When will a COVID-19 vaccine be available in the United States?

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Nurse Kathe Olmstead prepares a shot that is part of a possible COVID-19 vaccine, developed by the National Institutes of Health and Moderna Inc., in Binghamton, N.Y. Moderna said Monday its COVID-19 shot provides strong protection against the coronavirus that’s surging in the U.S. and around the world. (AP Photo/Hans Pennink, File)

Moderna said Monday its COVID-19 vaccine is proving to be highly effective in a major trial, another dash of hope in the global race to tame the coronavirus.

The company revealed its vaccine appears to be 94.5% effective, according to preliminary data. Last week, Phizer announced its own vaccine is similarly effective.

A vaccine can’t come fast enough, as virus cases topped 11 million in the U.S. over the weekend — 1 million of them recorded in just the past week — and governors and mayors are ratcheting up restrictions ahead of Thanksgiving. The pandemic has killed more than 1.3 million people worldwide, over 245,000 of them in the U.S.

If the FDA allows emergency use of Moderna’s or Pfizer’s candidate, there will be limited, rationed supplies before the end of the year.

When will a COVID-19 vaccine be available in the United States?

Both vaccines require people to get two shots, several weeks apart. U.S. officials said they hope to have about 20 million Moderna doses and another 20 million doses of the vaccine made by Pfizer and its German partner BioNTech to use in late December.

According to the CDC, when a vaccine is authorized or approved in the United States, there may not be enough doses available for all adults. “Supplies will increase over time, and all adults should be able to get vaccinated later in 2021,” the CDC wrote on the official Operation Warp Speed website. “However, a COVID-19 vaccine may not be available for young children until more studies are completed.”

On Sunday,  Moderna CEO Stéphane Bancel told Business Insider a vaccine will be available to anyone who wants it by the end of May 2021.

“What I believe is that by Memorial Day, in the US, anybody who wants a vaccine will get a safe and efficacious vaccine,” Bancel said on Sunday.

Bancel made the estimate based on production estimates at Moderna and Pfizer.

Once submitted, experts say it should take 10 days for the FDA to review Pfizer’s clinical trial data. This data is not yet available. The data released by Pfizer last week was only “preliminary.”

Pfizer is not expected to receive authorization from the US Food and Drug Administration before the last two weeks of December.

Who will receive a vaccine?

Exactly who is first in line is yet to be decided. But Health and Human Services Secretary Alex Azar said the hope is that enough doses are available by the end of January to vaccinate adults over 65, who are at the highest risk from the coronavirus, and health care workers.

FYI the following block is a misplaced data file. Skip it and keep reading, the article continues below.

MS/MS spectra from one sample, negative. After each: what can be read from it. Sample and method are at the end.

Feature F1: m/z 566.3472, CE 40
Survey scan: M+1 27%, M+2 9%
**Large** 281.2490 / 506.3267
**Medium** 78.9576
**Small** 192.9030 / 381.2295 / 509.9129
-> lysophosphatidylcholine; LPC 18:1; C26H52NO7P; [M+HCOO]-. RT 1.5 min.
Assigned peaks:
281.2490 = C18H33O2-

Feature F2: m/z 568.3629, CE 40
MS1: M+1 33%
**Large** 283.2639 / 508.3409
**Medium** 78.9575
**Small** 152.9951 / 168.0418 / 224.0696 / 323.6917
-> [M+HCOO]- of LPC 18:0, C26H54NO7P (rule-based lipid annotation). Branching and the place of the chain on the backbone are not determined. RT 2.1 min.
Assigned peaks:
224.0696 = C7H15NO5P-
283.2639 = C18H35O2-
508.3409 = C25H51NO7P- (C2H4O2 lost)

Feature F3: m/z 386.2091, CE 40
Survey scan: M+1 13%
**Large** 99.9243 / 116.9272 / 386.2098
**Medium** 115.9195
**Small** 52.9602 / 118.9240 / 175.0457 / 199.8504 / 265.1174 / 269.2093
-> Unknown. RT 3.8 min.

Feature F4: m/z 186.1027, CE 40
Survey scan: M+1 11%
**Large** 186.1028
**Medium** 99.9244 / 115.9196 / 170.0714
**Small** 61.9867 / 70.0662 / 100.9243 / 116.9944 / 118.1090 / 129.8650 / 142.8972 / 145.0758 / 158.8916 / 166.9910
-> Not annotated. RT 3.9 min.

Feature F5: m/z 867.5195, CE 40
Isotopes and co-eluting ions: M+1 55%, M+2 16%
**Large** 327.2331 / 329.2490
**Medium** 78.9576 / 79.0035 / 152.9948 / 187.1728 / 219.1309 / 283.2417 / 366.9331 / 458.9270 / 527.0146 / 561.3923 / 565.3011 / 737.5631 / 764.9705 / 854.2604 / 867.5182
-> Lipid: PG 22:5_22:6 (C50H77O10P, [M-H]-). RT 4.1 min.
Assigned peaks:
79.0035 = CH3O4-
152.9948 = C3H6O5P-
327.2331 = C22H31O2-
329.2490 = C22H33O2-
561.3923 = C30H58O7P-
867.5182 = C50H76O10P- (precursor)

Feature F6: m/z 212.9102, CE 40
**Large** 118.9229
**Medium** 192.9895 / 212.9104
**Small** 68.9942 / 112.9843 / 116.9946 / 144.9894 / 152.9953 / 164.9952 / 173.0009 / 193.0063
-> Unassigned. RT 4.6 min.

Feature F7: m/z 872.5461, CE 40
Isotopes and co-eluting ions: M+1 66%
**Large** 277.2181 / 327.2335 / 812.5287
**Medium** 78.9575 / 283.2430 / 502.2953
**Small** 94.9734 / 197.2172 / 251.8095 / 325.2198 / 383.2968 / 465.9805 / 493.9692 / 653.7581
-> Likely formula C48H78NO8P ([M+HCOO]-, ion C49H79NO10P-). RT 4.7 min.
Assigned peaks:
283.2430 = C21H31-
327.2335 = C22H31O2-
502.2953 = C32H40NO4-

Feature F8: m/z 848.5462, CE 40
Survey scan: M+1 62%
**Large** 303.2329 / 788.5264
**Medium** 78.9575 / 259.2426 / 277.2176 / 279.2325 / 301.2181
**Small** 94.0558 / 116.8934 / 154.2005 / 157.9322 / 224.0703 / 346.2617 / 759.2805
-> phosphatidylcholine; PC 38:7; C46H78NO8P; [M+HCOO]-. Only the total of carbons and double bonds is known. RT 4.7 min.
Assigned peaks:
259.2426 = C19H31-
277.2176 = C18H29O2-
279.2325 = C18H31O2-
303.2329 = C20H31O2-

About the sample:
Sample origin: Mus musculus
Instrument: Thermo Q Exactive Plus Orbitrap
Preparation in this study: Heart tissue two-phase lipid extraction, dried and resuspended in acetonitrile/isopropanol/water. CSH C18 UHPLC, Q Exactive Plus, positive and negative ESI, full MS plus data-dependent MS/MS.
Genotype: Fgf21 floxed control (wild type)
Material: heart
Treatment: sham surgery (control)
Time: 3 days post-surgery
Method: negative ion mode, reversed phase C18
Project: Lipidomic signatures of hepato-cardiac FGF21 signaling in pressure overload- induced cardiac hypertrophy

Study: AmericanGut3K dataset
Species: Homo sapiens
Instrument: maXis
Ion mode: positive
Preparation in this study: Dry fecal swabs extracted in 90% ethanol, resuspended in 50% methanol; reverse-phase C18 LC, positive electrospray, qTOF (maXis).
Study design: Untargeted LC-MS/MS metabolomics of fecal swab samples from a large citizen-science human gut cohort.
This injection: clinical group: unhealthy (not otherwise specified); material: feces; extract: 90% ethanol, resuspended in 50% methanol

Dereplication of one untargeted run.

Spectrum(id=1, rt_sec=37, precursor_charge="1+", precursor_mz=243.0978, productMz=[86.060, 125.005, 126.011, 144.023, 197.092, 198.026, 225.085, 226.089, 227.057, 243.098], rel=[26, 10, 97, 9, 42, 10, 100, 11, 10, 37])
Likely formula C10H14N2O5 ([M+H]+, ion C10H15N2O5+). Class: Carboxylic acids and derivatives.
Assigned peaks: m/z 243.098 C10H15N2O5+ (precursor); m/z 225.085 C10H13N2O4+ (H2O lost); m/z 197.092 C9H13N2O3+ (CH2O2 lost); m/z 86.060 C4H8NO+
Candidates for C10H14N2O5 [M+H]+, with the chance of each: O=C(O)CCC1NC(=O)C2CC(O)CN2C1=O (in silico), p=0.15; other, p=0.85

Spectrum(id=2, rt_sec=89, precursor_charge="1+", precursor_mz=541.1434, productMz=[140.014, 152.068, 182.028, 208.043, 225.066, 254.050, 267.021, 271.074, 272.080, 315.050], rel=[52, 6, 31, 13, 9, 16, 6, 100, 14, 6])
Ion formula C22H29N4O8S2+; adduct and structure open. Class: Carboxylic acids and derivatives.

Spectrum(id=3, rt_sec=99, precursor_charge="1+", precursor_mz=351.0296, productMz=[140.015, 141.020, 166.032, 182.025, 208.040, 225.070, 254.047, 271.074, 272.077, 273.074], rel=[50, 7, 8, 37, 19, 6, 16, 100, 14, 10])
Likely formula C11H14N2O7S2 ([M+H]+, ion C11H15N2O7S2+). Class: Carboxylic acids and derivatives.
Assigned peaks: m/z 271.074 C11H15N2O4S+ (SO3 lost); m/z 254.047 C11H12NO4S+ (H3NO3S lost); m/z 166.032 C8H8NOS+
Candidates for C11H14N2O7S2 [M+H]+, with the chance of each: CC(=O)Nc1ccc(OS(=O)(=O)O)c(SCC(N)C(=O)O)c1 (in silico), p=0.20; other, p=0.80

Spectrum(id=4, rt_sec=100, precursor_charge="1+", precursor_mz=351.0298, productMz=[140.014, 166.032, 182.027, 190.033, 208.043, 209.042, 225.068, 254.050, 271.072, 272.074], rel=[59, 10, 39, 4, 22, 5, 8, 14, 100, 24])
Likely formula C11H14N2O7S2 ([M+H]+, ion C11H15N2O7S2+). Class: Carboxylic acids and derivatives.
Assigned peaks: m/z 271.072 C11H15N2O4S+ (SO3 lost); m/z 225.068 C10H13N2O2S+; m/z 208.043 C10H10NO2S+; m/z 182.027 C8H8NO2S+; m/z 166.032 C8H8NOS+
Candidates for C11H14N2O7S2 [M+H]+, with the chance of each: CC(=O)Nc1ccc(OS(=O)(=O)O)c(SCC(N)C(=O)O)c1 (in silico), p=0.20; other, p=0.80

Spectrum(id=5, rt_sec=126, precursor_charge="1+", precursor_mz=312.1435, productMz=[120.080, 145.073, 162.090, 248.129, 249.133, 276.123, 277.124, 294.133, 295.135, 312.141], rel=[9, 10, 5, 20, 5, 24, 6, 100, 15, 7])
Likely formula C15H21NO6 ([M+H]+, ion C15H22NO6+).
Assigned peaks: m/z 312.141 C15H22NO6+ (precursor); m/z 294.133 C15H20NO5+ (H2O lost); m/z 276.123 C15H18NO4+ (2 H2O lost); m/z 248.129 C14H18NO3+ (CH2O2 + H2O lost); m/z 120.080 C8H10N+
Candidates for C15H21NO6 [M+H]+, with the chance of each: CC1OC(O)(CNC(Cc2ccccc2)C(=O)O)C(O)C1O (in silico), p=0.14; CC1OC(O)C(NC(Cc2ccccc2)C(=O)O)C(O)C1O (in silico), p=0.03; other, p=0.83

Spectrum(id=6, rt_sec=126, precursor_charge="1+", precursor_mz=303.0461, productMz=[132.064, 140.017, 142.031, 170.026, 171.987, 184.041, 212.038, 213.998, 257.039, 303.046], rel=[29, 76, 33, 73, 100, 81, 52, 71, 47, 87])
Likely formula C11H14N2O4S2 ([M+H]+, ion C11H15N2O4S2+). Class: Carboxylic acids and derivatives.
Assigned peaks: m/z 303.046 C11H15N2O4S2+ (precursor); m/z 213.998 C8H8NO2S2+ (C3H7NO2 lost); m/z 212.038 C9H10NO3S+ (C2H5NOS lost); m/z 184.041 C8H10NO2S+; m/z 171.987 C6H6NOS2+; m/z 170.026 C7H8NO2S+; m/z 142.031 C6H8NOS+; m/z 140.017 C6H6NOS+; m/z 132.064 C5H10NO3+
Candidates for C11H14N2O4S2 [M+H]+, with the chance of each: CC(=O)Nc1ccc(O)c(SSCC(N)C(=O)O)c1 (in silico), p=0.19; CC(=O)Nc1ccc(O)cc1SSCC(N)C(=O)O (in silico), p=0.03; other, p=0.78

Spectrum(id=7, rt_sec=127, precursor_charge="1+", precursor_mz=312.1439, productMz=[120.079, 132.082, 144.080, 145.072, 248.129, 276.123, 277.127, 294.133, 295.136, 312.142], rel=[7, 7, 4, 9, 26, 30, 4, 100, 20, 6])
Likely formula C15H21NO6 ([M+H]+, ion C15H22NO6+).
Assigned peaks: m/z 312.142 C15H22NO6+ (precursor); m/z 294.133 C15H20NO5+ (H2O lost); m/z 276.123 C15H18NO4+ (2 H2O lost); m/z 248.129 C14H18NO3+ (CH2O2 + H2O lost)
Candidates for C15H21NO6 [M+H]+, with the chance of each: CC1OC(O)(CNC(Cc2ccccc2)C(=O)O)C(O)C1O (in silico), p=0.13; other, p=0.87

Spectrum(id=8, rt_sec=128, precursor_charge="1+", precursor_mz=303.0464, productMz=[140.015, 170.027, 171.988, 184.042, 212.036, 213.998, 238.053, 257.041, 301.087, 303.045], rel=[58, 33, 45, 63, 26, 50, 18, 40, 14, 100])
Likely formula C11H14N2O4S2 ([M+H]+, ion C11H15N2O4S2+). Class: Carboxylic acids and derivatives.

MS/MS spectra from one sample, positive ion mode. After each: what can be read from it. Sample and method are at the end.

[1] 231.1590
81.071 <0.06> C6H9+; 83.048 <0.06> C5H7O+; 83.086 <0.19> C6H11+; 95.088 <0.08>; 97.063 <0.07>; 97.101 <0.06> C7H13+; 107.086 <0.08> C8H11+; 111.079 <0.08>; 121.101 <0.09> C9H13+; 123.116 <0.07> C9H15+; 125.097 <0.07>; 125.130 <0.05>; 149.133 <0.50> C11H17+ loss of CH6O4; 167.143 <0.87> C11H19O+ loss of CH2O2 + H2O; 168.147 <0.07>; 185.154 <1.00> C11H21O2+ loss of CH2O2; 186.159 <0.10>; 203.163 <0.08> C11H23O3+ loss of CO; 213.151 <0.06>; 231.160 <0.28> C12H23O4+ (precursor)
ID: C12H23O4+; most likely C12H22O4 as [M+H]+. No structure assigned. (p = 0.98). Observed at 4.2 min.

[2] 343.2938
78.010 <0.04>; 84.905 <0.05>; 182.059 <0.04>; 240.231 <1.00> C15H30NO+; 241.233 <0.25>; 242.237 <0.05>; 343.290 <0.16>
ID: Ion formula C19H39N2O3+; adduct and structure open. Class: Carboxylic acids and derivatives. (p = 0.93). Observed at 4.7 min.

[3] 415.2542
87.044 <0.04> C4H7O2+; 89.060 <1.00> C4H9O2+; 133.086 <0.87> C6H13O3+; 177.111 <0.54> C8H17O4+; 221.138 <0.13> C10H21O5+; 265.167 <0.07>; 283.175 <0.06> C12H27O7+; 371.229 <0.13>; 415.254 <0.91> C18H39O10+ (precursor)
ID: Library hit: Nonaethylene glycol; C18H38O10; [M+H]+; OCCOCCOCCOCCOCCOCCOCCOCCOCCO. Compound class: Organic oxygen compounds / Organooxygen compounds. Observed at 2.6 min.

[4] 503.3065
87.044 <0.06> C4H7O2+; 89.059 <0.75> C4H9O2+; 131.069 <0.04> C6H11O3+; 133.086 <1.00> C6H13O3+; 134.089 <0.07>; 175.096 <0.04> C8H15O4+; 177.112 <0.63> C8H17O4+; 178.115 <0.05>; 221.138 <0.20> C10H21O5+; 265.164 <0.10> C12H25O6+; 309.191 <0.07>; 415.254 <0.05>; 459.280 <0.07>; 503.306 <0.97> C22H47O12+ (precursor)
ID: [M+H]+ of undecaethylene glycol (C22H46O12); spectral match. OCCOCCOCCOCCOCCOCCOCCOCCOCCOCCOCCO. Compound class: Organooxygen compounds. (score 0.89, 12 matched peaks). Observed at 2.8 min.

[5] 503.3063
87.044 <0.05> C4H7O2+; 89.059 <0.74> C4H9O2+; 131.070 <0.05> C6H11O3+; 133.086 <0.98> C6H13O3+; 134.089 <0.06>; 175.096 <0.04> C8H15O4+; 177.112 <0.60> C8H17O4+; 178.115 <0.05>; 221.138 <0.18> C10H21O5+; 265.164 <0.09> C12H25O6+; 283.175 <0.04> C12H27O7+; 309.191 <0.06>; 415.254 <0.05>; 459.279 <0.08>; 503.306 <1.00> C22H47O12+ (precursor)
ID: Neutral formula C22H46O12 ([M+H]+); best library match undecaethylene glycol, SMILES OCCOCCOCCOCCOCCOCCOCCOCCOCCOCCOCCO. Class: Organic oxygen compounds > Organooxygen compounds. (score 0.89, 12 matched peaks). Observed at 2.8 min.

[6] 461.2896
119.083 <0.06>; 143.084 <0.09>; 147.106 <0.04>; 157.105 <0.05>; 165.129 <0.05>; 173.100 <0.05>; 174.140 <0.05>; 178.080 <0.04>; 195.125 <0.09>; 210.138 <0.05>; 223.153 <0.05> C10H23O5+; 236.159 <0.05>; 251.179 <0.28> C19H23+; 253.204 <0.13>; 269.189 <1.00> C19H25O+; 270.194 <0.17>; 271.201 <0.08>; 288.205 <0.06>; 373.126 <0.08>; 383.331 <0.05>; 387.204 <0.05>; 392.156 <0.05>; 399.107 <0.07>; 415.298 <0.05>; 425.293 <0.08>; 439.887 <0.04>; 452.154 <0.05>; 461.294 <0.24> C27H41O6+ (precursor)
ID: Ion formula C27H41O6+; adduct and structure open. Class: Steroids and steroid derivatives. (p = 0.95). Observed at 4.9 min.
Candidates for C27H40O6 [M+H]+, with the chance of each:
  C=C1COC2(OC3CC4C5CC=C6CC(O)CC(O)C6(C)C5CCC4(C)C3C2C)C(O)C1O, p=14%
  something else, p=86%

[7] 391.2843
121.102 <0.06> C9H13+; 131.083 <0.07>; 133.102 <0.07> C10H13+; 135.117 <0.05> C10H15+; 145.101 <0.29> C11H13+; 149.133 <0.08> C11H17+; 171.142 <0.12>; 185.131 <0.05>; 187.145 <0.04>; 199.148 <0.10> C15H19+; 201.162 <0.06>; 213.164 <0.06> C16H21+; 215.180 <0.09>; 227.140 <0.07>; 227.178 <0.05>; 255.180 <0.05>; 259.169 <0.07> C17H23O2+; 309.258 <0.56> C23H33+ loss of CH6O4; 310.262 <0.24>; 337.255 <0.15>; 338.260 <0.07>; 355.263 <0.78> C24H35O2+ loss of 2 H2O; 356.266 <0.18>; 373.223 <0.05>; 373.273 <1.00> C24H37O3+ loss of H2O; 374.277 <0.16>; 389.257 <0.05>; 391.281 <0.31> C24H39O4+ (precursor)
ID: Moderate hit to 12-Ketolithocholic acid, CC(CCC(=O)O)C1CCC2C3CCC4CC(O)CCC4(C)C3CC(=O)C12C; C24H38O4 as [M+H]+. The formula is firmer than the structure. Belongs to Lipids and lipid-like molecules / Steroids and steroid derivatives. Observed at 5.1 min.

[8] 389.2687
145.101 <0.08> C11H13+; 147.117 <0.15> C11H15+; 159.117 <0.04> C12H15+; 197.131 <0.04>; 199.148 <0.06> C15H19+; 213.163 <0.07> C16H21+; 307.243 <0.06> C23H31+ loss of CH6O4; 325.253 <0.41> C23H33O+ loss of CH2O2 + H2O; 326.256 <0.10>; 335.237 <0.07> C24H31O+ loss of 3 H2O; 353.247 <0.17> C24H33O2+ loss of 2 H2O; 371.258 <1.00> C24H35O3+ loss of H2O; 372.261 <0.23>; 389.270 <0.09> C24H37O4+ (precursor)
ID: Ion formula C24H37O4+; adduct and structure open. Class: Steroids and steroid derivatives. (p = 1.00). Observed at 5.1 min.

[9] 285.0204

Dr. Anthony Fauci, the U.S. government’s top infectious diseases expert, said it may take until spring or summer for enough for anyone who is not high risk and wants a shot to get one.

On Sunday, Fauci speculated the United States could get “back to normal” over the summer next year.

Here’s what we know about the Moderna trial

Moderna’s vaccine is being studied in 30,000 volunteers who received either the real thing or a dummy shot. On Sunday, an independent monitoring board examined 95 infections that were recorded after volunteers’ second dose, and they discovered all but five illnesses occurred in participants who got the placebo.

The study is continuing, and Moderna acknowledged the protection rate might change as more COVID-19 infections are detected. Also, it’s too soon to know how long protection lasts. Both cautions apply to Pfizer’s vaccine as well.

But Moderna’s independent monitors reported some additional, promising tidbits: All 11 severe COVID-19 cases were among placebo recipients, and there were no significant safety concerns. The main side effects were fatigue, muscle aches and injection-site pain after the second dose.

The Cambridge, Massachusetts, company’s vaccine is among 11 candidates in late-stage testing around the world, four of them in huge studies in the U.S.

More vaccines being tested

Additional vaccines that work in different ways are still in testing — and despite the promising news about Moderna’s and Pfizer’s shots, more volunteers are needed for those studies.

Both Moderna’s shots and the Pfizer-BioNTech candidate are so-called mRNA vaccines, a brand-new technology. They aren’t made with the coronavirus itself, meaning there’s no chance anyone could catch it from the shots. Instead, the vaccine contains a piece of genetic code that trains the immune system to recognize the spiked protein on the surface of the virus.

Johnson and Johnson announced on Monday a new large-scale late-stage trial to test its COVID-19 vaccine. The company said it expects to enroll 30,000 participants for a trial that will run in parallel with its one-dose trial that started in September.

Chilly vaccine challenges

Both the Moderna and Pfizer shots are frozen but at different temperatures. Moderna said that once thawed, its doses can last longer in a refrigerator than initially thought, up to 30 days. Pfizer’s shots require long-term storage at ultra-cold temperatures.

Pfizer CEO Albert Bourla tweeted that that he was thrilled at Moderna’s news, saying, “Our companies share a common goal — defeating this dreaded disease.”

The Associated Press contributed to this report.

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